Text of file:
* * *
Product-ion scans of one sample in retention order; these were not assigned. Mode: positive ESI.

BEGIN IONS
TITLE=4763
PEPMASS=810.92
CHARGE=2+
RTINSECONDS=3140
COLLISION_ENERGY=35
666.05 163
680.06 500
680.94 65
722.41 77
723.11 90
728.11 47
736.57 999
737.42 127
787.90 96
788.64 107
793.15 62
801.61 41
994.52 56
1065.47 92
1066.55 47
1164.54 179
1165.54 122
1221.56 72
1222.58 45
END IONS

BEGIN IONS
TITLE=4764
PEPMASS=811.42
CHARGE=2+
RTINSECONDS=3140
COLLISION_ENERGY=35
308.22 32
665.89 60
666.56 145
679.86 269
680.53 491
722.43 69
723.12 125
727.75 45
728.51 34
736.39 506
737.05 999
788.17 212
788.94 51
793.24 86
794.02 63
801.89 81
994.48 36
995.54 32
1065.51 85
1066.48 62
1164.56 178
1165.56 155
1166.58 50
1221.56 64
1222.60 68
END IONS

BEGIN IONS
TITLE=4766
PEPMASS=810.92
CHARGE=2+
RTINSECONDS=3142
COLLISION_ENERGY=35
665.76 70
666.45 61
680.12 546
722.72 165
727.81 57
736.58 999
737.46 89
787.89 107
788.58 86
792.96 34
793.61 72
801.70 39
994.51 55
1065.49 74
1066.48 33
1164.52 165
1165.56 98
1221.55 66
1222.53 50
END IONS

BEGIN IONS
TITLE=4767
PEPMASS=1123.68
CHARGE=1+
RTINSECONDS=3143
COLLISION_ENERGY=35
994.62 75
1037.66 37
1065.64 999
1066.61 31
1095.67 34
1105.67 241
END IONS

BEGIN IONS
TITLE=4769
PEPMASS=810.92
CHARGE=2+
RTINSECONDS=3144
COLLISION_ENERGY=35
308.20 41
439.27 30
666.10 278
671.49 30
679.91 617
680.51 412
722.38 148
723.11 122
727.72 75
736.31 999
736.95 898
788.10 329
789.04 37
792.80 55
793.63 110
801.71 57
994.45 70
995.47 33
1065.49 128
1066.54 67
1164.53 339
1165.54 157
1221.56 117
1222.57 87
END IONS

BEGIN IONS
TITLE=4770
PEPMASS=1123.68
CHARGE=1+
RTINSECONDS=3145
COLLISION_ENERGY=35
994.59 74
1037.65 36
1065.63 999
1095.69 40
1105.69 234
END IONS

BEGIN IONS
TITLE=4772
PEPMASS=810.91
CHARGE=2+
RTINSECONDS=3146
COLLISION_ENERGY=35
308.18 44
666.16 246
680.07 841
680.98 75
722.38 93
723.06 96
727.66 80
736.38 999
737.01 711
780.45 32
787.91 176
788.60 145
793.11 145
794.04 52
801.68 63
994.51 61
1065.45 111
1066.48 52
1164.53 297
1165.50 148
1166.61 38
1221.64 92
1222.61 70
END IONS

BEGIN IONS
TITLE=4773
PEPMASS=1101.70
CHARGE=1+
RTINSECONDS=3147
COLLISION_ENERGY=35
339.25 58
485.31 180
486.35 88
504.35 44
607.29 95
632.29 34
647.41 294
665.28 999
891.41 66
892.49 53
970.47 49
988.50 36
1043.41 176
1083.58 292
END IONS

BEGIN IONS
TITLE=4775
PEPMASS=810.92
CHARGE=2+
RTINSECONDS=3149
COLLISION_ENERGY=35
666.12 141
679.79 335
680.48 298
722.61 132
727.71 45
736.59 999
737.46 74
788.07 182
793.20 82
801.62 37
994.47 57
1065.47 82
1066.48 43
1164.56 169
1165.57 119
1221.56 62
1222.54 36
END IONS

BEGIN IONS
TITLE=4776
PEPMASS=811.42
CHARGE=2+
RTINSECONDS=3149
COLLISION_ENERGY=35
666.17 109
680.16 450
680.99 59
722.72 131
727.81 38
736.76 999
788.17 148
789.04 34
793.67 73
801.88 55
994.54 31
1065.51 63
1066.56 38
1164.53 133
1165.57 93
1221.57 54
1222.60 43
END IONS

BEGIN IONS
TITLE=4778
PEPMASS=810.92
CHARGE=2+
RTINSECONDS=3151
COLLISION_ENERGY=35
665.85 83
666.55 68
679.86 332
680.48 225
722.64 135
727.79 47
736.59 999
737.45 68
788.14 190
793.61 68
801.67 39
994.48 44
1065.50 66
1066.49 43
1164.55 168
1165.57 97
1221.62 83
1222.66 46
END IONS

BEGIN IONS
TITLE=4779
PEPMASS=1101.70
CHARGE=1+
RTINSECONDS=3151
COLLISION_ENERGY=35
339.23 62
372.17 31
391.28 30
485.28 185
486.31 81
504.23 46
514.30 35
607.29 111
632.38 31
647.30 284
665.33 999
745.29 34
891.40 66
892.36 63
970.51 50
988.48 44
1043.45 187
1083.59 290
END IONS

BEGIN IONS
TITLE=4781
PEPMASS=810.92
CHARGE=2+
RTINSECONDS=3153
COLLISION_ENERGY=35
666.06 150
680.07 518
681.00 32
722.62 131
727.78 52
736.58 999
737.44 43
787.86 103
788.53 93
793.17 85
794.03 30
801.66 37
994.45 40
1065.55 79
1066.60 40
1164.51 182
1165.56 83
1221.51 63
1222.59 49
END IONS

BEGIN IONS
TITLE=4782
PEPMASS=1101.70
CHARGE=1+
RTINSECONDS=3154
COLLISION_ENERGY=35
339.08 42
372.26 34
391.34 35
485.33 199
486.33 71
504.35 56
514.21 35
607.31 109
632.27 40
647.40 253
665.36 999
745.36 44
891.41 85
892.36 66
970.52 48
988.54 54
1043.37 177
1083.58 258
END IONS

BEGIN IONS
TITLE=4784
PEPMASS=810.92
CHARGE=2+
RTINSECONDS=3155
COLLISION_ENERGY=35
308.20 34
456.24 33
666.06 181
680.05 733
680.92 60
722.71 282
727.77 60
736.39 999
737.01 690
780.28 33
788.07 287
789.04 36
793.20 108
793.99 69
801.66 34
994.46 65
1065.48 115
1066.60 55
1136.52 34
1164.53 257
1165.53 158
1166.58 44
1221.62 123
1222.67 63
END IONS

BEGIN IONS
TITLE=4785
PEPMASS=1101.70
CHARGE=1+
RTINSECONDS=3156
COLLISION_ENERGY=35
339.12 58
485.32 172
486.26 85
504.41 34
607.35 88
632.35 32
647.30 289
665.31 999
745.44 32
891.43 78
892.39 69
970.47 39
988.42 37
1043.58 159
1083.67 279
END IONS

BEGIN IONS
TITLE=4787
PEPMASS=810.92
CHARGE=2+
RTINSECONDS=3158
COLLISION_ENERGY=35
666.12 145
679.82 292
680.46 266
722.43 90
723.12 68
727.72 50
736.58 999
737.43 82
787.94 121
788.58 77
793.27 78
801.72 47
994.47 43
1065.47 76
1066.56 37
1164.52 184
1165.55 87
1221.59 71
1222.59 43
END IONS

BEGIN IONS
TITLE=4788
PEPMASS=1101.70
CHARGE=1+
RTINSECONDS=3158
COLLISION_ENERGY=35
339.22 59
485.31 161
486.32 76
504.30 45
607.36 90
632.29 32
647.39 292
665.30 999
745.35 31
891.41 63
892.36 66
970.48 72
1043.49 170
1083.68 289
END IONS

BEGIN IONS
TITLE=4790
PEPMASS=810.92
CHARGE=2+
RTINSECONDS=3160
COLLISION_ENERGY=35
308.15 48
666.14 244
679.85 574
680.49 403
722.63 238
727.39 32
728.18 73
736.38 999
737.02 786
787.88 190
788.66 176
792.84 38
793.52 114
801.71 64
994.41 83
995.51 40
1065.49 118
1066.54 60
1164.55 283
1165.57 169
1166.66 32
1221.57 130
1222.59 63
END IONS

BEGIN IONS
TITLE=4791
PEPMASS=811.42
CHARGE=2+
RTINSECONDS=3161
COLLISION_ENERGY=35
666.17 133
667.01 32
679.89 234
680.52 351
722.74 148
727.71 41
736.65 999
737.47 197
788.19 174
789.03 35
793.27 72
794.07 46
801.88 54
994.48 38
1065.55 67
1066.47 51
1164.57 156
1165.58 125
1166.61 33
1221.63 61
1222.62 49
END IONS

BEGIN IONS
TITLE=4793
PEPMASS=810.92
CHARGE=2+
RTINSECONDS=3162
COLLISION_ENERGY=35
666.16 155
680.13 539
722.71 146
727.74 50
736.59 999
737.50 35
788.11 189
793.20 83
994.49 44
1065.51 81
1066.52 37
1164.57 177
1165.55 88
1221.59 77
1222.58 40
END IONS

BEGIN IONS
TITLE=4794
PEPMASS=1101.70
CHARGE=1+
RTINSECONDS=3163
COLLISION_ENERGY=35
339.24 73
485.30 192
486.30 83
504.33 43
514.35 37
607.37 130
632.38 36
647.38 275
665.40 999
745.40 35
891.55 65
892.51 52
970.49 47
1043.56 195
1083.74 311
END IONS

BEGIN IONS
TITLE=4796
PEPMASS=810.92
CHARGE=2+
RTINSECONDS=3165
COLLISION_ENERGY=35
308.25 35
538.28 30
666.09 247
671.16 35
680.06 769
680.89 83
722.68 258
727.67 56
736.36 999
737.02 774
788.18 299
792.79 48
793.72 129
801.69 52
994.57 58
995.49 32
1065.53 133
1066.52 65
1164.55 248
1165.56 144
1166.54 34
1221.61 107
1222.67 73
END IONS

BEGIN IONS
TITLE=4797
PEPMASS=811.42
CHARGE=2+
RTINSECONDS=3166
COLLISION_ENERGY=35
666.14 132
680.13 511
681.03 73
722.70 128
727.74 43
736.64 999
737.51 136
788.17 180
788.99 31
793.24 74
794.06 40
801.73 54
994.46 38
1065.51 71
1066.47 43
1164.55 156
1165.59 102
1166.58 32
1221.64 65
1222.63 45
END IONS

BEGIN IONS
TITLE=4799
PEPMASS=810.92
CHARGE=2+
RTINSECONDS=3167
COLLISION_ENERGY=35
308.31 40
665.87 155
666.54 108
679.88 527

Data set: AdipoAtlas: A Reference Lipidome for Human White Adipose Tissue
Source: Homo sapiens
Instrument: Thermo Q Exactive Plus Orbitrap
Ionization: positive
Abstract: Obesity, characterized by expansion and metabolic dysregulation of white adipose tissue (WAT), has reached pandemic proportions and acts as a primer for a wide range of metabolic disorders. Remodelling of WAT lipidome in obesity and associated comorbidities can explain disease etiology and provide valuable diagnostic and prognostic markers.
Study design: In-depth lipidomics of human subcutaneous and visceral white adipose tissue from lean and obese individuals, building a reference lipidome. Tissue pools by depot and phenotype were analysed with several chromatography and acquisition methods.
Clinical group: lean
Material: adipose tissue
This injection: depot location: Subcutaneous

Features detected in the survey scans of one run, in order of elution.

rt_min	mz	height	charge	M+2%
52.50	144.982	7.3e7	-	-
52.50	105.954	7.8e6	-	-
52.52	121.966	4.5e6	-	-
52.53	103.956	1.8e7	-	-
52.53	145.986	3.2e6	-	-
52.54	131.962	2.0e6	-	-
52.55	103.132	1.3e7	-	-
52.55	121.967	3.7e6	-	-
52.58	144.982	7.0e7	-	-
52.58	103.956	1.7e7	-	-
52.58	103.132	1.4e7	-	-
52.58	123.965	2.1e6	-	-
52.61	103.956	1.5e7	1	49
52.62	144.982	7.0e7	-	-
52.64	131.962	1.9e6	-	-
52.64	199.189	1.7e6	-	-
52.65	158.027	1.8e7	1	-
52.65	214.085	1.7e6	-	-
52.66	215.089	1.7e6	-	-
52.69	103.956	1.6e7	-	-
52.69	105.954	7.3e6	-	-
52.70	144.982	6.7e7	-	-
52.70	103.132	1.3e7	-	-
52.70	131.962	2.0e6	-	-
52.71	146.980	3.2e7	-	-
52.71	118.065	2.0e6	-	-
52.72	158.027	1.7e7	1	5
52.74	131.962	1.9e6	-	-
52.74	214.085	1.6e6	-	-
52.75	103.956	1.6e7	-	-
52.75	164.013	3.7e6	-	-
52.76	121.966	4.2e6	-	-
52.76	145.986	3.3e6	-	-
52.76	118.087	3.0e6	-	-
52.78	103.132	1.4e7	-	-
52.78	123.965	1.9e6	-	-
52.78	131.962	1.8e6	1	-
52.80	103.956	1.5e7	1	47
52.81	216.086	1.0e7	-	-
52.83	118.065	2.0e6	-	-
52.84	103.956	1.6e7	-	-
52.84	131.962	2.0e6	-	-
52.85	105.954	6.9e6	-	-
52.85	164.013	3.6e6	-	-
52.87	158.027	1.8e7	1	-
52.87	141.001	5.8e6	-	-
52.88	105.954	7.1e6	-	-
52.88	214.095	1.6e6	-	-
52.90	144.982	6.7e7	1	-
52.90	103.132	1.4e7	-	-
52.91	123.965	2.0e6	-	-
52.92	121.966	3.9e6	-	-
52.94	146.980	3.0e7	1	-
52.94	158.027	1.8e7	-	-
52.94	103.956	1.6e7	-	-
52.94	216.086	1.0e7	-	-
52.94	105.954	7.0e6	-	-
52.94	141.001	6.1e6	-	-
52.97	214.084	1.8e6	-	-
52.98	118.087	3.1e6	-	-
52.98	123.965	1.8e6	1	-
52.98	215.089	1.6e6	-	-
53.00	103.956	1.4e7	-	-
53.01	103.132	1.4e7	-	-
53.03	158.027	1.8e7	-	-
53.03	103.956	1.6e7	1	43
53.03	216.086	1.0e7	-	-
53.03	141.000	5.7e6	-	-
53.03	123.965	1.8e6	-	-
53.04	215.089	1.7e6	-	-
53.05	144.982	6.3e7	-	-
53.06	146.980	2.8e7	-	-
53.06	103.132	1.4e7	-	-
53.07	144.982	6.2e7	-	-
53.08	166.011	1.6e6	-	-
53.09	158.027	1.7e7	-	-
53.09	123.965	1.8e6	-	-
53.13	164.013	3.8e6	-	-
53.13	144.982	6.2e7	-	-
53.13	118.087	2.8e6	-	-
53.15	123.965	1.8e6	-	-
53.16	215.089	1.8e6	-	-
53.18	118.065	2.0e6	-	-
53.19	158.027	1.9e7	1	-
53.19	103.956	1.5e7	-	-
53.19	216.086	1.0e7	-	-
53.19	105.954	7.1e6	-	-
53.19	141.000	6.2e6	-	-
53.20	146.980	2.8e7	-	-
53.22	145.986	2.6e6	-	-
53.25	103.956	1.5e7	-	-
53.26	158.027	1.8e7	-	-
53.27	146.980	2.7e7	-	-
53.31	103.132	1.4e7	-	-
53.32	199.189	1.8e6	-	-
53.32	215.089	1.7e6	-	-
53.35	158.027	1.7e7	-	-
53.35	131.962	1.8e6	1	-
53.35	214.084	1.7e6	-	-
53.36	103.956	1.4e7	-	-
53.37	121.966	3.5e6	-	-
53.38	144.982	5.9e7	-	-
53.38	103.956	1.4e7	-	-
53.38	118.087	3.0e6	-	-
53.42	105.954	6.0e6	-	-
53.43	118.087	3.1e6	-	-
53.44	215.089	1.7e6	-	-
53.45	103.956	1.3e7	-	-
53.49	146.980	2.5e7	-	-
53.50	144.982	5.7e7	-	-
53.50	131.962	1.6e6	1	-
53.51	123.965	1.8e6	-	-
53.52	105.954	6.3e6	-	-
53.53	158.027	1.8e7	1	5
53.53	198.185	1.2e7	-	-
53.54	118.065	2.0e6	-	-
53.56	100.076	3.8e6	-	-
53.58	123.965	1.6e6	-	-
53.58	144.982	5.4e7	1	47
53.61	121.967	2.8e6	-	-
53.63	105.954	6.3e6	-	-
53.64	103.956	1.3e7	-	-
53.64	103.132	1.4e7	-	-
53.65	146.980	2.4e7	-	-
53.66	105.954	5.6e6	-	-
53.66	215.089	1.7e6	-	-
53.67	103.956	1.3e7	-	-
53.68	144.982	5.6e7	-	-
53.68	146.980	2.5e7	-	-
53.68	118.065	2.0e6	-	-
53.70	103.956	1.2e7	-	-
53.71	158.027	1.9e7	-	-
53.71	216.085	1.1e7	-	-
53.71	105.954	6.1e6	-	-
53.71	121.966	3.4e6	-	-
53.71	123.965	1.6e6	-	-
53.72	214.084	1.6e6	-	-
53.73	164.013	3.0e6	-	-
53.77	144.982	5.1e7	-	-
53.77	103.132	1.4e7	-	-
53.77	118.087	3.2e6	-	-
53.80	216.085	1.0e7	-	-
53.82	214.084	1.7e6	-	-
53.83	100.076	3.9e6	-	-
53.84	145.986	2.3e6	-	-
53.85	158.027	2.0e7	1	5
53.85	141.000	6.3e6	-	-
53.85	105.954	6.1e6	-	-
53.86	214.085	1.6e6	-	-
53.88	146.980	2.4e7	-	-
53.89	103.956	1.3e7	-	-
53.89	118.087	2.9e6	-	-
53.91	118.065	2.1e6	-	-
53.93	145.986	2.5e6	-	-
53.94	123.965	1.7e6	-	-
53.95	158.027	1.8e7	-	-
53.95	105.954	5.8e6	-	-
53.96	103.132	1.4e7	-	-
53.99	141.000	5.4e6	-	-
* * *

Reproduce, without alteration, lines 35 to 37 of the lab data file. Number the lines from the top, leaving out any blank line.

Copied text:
665.89 60
666.56 145
679.86 269